Over the Design Studio, we took key decisions for what the experience would be for this project. We decided we would focus on chat to help people discuss what they were reading without leaving the app. Also, chats would be grouped inside books. We figured that if there are already apps out there for chatting and since reading is something you do focused (no distractions), making a chat about a particular book would help that, when you stopped reading to chat, you wouldn’t get totally lost from what you were doing (reading).

Wireframes

From the paper sketches, we brought the wireframe into Axure.

We used Axure collaboratively using a Team Project. This way we could all work on it at the same time and keep track of changes as they were done with the version control built in.

We used Sketch to design the screens, imported them into Axure and there we worked with dynamic panels, dynamic states and animations to create the app prototype as closely to the real Kindle app.

Usability Testing 1

While much of this process happened with the higher fidelity version within Axure, the beginning stages of usability testing happened with our paper sketches. These paper usability tests were excellent because they helped refine our design earlier on while everything was that much more malleable. The results also helped validate our new social feature and design assumptions.

After nailing down the general design of the new features, we created paper sketches of the different pages to hone those ideas before bringing up their level of fidelity.

Prototype

We used an iPad and Frameless, an iOS browser which has no chrome, using the project published via Axure’s Axshare platform. This allowed for an “app” feel to the prototype, even though it was web based.

Usability Testing 2

While testing the Axure prototype we found out some issues:

Friend list design treatment communicated that Jane you could  chat with people in real time.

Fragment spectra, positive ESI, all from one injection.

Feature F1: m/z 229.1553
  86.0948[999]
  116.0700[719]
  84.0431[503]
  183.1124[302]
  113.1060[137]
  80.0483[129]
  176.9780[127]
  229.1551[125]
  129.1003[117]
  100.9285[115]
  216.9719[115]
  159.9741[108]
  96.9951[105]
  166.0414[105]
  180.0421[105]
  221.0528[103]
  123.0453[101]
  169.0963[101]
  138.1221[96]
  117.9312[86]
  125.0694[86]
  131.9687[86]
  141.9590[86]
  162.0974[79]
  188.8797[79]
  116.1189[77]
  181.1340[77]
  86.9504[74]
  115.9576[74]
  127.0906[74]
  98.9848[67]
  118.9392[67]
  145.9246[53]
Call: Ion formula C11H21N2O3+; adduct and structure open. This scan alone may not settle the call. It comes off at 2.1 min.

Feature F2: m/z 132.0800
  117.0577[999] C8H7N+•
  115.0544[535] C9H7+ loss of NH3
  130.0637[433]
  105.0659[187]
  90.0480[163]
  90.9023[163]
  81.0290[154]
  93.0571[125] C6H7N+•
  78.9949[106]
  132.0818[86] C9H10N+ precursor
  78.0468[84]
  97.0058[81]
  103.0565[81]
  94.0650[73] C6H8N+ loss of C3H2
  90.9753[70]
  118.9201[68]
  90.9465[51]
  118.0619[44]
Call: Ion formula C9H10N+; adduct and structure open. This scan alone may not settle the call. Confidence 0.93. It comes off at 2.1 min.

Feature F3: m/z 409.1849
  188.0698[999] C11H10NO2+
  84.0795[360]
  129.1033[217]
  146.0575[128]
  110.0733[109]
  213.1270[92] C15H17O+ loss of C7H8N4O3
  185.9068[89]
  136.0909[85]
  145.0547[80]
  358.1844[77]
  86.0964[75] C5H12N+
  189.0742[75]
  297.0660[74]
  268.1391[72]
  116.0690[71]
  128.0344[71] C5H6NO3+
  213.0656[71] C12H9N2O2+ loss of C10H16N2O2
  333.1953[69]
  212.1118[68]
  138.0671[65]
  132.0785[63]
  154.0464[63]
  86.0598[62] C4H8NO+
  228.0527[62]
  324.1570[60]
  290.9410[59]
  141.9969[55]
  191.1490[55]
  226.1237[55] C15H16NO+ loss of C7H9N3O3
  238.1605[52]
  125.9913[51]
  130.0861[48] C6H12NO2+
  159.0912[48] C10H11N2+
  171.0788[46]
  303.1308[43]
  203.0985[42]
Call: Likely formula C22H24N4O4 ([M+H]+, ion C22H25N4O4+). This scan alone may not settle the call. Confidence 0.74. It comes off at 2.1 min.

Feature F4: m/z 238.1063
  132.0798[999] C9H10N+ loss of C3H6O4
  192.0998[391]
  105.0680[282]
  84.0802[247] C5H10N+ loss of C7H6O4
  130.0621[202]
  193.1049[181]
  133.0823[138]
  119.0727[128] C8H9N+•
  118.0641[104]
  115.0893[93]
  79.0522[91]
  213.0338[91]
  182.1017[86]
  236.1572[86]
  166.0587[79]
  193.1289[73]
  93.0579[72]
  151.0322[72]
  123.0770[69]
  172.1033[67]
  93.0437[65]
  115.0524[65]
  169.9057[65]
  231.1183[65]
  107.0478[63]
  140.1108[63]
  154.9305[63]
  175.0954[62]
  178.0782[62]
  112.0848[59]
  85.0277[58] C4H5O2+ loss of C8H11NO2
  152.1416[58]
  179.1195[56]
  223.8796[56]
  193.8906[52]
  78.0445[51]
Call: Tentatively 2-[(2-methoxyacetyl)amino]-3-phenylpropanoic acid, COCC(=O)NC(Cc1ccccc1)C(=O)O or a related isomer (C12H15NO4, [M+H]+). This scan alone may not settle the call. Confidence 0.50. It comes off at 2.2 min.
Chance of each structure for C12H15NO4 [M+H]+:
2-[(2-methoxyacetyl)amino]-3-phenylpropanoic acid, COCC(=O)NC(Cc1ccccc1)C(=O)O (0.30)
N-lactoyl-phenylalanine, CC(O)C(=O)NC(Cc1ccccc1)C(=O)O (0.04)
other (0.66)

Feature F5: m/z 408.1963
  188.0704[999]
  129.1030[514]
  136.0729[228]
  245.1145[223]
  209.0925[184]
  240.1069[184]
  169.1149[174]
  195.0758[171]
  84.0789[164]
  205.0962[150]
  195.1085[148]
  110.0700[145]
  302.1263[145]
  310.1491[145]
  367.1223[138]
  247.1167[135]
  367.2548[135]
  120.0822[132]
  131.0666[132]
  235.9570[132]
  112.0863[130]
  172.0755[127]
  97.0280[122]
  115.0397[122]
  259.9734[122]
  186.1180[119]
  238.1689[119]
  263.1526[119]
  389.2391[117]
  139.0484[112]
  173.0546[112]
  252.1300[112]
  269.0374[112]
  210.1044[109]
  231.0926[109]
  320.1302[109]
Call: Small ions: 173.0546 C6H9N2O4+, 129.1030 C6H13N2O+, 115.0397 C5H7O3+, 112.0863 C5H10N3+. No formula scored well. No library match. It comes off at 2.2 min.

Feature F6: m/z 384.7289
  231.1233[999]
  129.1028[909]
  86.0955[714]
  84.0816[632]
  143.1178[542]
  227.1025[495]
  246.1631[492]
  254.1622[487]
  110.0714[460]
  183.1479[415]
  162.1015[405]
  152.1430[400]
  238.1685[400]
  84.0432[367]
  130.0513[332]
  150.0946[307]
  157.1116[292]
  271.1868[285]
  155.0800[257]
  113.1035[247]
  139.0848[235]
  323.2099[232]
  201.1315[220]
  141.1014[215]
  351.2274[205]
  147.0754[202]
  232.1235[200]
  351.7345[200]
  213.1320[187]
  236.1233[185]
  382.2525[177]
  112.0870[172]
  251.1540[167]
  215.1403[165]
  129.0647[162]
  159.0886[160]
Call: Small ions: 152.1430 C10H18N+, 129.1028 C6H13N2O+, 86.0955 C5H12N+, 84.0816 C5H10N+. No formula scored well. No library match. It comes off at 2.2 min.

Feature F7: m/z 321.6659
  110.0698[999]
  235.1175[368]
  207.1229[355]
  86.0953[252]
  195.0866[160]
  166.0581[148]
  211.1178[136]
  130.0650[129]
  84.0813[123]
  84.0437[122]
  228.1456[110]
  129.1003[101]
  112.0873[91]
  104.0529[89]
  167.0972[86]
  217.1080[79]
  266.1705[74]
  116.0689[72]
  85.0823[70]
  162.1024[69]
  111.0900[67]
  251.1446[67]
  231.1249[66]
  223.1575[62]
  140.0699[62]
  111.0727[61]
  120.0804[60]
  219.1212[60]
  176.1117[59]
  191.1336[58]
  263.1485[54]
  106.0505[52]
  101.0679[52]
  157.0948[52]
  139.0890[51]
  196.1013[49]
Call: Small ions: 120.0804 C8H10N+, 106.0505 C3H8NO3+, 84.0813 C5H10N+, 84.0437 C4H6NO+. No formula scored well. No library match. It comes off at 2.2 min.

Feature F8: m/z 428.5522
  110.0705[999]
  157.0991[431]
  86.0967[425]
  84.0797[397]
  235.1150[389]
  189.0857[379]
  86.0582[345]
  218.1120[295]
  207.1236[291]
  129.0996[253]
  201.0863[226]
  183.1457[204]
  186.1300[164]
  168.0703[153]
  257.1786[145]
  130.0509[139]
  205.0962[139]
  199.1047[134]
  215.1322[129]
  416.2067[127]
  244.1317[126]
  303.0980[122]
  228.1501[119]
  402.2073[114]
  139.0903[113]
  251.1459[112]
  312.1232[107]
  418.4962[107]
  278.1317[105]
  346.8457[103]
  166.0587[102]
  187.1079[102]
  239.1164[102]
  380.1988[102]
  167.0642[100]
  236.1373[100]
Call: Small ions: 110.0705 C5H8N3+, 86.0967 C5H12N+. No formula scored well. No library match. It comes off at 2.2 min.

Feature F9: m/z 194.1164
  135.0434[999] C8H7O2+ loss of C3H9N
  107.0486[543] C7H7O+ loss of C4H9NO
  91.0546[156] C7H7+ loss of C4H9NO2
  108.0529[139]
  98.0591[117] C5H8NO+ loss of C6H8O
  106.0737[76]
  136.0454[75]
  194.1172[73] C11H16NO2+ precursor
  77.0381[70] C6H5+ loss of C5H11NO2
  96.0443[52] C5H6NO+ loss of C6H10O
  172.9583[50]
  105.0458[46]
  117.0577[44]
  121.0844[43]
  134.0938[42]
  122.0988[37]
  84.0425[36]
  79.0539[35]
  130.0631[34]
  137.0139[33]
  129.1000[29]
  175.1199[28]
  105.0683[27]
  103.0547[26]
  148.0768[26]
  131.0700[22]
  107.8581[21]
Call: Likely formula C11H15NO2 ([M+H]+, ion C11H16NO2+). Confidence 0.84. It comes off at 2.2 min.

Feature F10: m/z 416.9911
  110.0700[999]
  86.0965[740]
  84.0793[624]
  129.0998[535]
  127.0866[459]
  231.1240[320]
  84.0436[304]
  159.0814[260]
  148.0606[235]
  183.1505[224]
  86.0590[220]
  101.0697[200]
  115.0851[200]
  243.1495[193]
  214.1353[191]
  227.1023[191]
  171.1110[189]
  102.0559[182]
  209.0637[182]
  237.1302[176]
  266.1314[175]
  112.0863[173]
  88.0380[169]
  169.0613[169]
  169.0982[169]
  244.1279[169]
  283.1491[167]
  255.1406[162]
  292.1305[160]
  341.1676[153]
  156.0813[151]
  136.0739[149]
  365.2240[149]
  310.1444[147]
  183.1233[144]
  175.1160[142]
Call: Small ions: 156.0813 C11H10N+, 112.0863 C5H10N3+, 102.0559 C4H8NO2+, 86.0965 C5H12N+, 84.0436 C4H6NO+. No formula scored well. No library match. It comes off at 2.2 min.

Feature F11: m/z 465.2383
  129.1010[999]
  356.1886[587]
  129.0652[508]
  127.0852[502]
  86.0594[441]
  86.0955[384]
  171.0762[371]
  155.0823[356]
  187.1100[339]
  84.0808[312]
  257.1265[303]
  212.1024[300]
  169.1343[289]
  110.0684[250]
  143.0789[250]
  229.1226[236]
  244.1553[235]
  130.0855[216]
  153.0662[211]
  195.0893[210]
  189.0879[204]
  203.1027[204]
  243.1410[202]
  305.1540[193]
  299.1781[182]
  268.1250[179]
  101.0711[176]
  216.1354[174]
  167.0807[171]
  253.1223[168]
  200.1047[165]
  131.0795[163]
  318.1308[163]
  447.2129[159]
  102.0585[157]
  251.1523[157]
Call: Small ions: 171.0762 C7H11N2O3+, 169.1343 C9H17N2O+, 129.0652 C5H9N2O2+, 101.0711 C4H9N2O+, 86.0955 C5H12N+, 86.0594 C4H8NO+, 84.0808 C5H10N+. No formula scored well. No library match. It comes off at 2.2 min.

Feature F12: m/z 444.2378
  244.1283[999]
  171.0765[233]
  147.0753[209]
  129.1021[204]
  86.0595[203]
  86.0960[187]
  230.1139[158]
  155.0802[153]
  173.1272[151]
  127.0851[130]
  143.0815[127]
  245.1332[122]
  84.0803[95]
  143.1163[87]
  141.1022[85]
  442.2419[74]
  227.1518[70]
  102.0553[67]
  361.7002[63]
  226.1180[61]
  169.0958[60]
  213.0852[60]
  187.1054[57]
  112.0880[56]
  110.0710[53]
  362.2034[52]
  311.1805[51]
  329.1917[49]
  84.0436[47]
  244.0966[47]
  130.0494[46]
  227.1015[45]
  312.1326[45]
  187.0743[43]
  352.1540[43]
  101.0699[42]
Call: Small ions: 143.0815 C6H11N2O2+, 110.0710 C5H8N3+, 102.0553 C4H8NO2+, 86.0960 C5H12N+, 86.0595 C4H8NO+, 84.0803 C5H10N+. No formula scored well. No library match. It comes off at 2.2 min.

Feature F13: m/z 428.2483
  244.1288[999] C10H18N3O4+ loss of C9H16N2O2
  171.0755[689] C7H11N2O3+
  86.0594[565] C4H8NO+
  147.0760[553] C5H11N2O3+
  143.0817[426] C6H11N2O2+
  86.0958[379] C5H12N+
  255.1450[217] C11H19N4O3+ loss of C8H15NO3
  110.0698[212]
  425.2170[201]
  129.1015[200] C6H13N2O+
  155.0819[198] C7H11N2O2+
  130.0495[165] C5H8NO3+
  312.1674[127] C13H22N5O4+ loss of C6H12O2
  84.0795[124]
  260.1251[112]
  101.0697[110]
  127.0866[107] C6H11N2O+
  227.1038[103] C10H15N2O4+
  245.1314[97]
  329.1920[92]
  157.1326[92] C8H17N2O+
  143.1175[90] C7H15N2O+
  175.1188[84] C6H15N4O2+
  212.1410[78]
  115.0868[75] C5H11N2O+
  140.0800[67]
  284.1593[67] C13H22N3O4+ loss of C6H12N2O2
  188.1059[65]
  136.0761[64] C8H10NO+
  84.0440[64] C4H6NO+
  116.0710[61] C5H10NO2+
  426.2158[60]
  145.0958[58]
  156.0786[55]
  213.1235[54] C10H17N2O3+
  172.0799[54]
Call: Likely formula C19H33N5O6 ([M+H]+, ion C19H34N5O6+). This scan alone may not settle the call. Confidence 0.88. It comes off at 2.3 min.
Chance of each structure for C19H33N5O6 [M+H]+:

Users wanted to touch outside the screen.

All users expressed a wish to do more with highlighting, such as being able to email their highlights to friends.

Objective success metrics

--Number of users

--Number of people using the group/friend features

--Frequency of app use

Subjective success metrics

--People highly satisfied with the product

--Users feel that the app helped provide them with the reading/group experience they were looking for:

Reading group was awesome

Great discussion

Easy to use

Text didn’t hinder discussion

Possibility of user recommending app to a friend

Improve the book chat experience

Friend list: Find the optimal way to get to friend list on the main window, but allow a way to find friends (gives the impression that it is a messaging/chat window)

Highlighting: Being able to easily share highlights and notes

Social on/off

Tapping outside the panel in the prototype

Putting chat and list of chats in the same window

 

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P3_social Home-01.jpg
social friends profile-01.jpg
Jane Rowland Primary persona.jpg
Bruce Huckabee persona.jpg
User-flow.jpg
Affinity Diagram.jpg
Critical  Questions.jpg
Kindle Journey Map.jpg

Kindle Concept Book Club Prototype